Talk about a perfect lead in for an opposition formula. The real concern there is that the only viable alternative, GPWC, is run by a group of manufacturers and fronted by a sub-set of the same ego’s that have managed to get F1 so very, very wrong. It isn’t just these Team Managers who have led F1 to where it is of course, FOM (read Bernie) and the FIA (that would be Max) have contributed as well.
Max deserves special mention. He managed to keep a strait face while installing a revolving door to his office after getting on his high horse and accusing the Team Principles of changing their mind. Now he’s taking the FIA into unchartered territory, ignoring the Concorde Agreement, which specifies 3 litre V10 engines and burying himself in the commercial arrangements of F1, a role specifically forbidden to the organisation.
Bernie on the other hand IS the commercial front of F1 and makes more money from it than all the other snouts in the trough collectively. Bernie gave Jaguar a huge serve because they were not prepared to inject more money into the team without acknowledging that HE, not Ford, is the keeper of the purse that holds the key to the sport's future. Bernie has had some good ideas – commercialising F1 was his best (or worst – certainly the best for him) – and some really weird ones but the one constant with Mr Ecclestone has been his blatant greed. A privateer folds, “So What” says Bernie, “they will be replaced when the teams constrain their spending”. A manufacturer withdraws, “They shouldn’t have come in anyway if they weren’t prepared to inject huge amounts of cash – We’ll be better off with 3rd cars anyway”.
Bernie, That’s Crap! Teams will never constrain their spending. Give a team looking for a 0.0001% advantage a billion dollars to improve the aerodynamics of the rear view mirror on their cars and we’ll see billion dollar rear view mirrors sprouting from F1 cars in a month. It’s all about the cost of being competitive and equitable distribution of revenue.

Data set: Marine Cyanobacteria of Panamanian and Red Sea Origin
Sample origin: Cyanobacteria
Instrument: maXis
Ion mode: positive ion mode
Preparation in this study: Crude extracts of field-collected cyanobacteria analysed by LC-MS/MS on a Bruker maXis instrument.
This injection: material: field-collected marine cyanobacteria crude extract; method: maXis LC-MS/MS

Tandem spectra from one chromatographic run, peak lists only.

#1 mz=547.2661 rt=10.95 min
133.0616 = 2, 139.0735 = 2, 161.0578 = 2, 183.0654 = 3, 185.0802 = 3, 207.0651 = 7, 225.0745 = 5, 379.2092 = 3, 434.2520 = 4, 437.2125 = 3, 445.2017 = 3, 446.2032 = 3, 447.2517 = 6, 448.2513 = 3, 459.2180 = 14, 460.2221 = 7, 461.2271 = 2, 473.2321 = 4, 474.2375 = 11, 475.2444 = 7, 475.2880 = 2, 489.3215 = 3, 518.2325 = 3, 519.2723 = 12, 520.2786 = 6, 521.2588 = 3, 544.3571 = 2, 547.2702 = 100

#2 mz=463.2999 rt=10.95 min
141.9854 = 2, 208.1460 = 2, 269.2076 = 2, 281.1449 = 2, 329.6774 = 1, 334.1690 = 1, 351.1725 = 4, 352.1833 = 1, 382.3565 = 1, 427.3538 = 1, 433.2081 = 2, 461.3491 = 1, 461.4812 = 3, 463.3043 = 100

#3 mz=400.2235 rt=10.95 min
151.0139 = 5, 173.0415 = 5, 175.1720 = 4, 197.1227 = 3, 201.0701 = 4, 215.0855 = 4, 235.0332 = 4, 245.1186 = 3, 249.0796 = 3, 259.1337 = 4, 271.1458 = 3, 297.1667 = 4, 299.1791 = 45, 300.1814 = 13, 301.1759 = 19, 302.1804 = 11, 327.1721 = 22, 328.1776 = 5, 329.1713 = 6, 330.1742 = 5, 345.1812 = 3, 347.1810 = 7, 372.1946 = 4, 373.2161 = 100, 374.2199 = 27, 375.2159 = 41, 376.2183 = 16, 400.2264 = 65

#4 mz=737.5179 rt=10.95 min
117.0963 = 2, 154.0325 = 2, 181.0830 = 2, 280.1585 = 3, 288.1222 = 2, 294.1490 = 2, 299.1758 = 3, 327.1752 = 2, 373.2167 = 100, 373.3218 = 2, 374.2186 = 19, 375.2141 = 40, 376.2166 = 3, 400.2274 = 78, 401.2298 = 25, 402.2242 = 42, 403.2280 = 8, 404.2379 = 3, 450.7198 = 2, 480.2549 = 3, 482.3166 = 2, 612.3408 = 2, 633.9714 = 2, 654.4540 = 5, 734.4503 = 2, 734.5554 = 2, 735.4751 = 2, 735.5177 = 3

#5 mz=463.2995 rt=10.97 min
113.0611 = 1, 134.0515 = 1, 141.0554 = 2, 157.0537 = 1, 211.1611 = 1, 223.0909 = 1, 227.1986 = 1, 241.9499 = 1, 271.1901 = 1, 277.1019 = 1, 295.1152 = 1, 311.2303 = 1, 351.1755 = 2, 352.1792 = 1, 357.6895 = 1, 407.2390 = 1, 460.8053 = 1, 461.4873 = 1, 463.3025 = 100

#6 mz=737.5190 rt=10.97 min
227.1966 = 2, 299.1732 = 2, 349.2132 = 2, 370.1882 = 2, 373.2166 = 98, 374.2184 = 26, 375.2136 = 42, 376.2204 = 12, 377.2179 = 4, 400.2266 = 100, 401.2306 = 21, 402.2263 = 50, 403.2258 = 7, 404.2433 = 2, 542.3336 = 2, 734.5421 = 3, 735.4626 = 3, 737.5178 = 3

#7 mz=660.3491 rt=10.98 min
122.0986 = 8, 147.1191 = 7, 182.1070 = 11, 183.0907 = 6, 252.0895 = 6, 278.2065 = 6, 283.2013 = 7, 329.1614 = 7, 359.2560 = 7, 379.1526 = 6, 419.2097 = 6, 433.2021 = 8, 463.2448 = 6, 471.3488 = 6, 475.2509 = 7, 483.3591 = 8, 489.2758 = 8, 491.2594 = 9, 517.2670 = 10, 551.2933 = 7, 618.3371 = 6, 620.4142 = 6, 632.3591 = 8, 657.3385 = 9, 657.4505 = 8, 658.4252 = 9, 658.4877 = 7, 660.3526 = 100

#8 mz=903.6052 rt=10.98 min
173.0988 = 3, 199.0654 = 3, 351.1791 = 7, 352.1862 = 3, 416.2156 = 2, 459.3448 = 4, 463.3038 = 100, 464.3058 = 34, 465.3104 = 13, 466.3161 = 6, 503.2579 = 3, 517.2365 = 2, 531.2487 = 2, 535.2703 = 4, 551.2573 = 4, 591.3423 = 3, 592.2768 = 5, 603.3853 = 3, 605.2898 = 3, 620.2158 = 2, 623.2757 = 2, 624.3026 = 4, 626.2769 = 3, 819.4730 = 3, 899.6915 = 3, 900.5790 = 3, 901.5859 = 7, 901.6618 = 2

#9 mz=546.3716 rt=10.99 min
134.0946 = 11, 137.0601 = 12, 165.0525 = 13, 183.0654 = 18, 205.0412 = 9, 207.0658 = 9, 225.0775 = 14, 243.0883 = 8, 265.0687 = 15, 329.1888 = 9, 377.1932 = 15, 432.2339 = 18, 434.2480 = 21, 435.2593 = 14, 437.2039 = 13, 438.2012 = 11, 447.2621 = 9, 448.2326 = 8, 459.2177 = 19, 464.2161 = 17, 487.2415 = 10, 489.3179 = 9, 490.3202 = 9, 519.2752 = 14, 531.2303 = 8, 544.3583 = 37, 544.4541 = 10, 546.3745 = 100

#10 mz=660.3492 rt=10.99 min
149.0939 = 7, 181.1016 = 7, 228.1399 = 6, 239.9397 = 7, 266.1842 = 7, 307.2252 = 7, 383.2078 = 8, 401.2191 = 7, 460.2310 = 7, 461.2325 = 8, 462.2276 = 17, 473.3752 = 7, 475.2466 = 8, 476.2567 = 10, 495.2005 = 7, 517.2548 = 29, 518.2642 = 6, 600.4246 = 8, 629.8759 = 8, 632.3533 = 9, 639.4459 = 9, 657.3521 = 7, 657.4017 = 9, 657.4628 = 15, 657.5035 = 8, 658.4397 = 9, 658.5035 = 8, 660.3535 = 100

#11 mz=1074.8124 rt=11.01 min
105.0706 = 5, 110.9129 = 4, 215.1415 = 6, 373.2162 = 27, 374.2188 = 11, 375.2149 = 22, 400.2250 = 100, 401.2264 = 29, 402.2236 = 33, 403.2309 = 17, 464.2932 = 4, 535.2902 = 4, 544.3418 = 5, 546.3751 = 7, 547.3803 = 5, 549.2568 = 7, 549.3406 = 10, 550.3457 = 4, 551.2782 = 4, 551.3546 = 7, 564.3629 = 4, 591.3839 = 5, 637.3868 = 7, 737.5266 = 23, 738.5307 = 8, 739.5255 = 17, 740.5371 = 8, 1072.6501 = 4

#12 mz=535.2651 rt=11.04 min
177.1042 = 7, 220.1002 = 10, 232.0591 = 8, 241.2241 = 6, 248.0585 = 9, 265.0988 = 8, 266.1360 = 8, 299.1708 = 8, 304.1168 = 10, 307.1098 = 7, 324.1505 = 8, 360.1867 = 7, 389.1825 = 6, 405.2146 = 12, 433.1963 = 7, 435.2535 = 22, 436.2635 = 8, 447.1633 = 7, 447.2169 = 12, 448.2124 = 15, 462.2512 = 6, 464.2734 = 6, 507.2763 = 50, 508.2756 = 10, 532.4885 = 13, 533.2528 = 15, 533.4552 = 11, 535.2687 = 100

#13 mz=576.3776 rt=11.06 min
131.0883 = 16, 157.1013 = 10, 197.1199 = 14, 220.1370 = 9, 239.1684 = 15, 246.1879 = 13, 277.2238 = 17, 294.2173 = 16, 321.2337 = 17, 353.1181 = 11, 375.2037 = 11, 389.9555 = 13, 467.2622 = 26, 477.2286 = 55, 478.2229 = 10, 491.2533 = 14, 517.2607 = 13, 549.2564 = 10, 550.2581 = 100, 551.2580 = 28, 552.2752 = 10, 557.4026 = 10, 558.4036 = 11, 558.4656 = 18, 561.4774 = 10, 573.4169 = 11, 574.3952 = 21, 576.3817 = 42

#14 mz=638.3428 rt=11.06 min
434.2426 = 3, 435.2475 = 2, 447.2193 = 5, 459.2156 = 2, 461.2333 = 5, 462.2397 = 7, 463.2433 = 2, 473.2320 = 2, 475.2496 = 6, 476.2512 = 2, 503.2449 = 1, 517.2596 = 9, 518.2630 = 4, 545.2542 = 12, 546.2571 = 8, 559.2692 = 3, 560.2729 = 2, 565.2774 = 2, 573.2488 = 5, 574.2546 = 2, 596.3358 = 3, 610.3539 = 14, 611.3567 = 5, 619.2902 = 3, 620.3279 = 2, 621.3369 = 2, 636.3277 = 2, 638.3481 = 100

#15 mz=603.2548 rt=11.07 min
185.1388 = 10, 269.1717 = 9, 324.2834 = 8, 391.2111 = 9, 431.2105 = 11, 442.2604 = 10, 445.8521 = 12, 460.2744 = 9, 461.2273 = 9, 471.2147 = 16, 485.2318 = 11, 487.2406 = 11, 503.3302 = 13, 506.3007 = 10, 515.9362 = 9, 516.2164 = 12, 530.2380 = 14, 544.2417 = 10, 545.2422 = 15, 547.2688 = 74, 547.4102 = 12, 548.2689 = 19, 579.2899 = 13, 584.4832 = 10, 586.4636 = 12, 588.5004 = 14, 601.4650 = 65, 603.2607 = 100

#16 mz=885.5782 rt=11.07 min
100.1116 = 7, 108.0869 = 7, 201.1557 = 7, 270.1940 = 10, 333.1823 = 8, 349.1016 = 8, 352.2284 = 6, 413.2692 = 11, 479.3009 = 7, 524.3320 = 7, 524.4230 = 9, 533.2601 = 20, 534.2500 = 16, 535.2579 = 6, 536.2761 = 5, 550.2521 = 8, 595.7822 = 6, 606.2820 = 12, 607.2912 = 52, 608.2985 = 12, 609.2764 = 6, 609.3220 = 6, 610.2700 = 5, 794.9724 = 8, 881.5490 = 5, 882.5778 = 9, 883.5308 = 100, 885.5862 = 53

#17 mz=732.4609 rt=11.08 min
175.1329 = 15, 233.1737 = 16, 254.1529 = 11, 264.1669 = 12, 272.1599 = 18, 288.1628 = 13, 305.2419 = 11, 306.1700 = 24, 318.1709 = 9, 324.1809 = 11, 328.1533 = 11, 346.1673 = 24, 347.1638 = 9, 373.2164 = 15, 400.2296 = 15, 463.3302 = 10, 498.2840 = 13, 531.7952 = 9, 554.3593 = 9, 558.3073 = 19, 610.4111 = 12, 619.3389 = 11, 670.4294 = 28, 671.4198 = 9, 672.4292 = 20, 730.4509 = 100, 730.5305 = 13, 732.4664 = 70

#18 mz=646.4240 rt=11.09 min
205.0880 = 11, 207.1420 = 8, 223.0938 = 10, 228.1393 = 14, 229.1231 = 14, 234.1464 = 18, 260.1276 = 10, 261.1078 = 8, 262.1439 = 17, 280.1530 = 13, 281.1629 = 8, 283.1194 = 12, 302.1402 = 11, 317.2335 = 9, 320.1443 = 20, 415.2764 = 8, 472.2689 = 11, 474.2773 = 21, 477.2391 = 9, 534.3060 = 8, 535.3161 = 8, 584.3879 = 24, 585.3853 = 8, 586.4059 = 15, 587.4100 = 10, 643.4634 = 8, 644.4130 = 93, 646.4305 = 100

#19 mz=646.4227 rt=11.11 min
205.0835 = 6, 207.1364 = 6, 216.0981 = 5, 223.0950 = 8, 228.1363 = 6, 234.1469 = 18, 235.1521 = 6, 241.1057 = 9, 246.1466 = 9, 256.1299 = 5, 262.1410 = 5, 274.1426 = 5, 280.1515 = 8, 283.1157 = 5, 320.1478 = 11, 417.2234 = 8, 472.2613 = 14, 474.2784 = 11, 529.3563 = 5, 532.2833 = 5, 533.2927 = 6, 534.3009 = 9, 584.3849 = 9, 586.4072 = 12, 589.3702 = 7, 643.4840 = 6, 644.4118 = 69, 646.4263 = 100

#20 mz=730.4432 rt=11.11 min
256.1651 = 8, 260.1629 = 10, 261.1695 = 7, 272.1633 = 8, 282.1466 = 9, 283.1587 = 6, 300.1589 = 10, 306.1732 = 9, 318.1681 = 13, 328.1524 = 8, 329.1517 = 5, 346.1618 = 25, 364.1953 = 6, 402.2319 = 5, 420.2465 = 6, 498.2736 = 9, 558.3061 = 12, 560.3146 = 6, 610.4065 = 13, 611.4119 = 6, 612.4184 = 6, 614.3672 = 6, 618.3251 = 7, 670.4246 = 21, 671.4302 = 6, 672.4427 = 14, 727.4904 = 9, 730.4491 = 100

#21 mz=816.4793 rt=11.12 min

Currently the cost of being competitive is too great and the income stream from Bernie’s trough is too little. Those factors are combining to kill F1. V8 engines are not cheaper than V10’s (Engineers will still spend 100% of their R&D budget regardless of how many holes the block has in it) and no amount of design constraints will reduce the spend on pushing the envelope. Sure, we will need to slow the cars down but that’s another argument and has some pretty obvious solutions (tyre and aerodynamic restrictions that will curtail power to useable levels – ever tried to drive a 500 hp V8 Trabant on bald crossply tyres? No? Me either, but I bet that the last place you would look for a performance improvement would be the engine).
Minardi and Jordan do not have visions of regular podium places (well, Paul may be more of a realist on this) but with equitable distribution of capital they can compete and enhance the show. Peter Sauber runs probably the most effective bang for your bucks team in the formula and shows that the cost to compete is not up at Toyota spend levels. Toyota on the other hand shows that budget is not the sole source of competitiveness.
Third cars! Now this idea really is the silliest yet. I thought that some of the strange decisions made this year were unbeatable (Bernie’s points for qualifying then draw the grid from a hat is right up there with the best of those) but the agreement to run 3rd cars tops them all.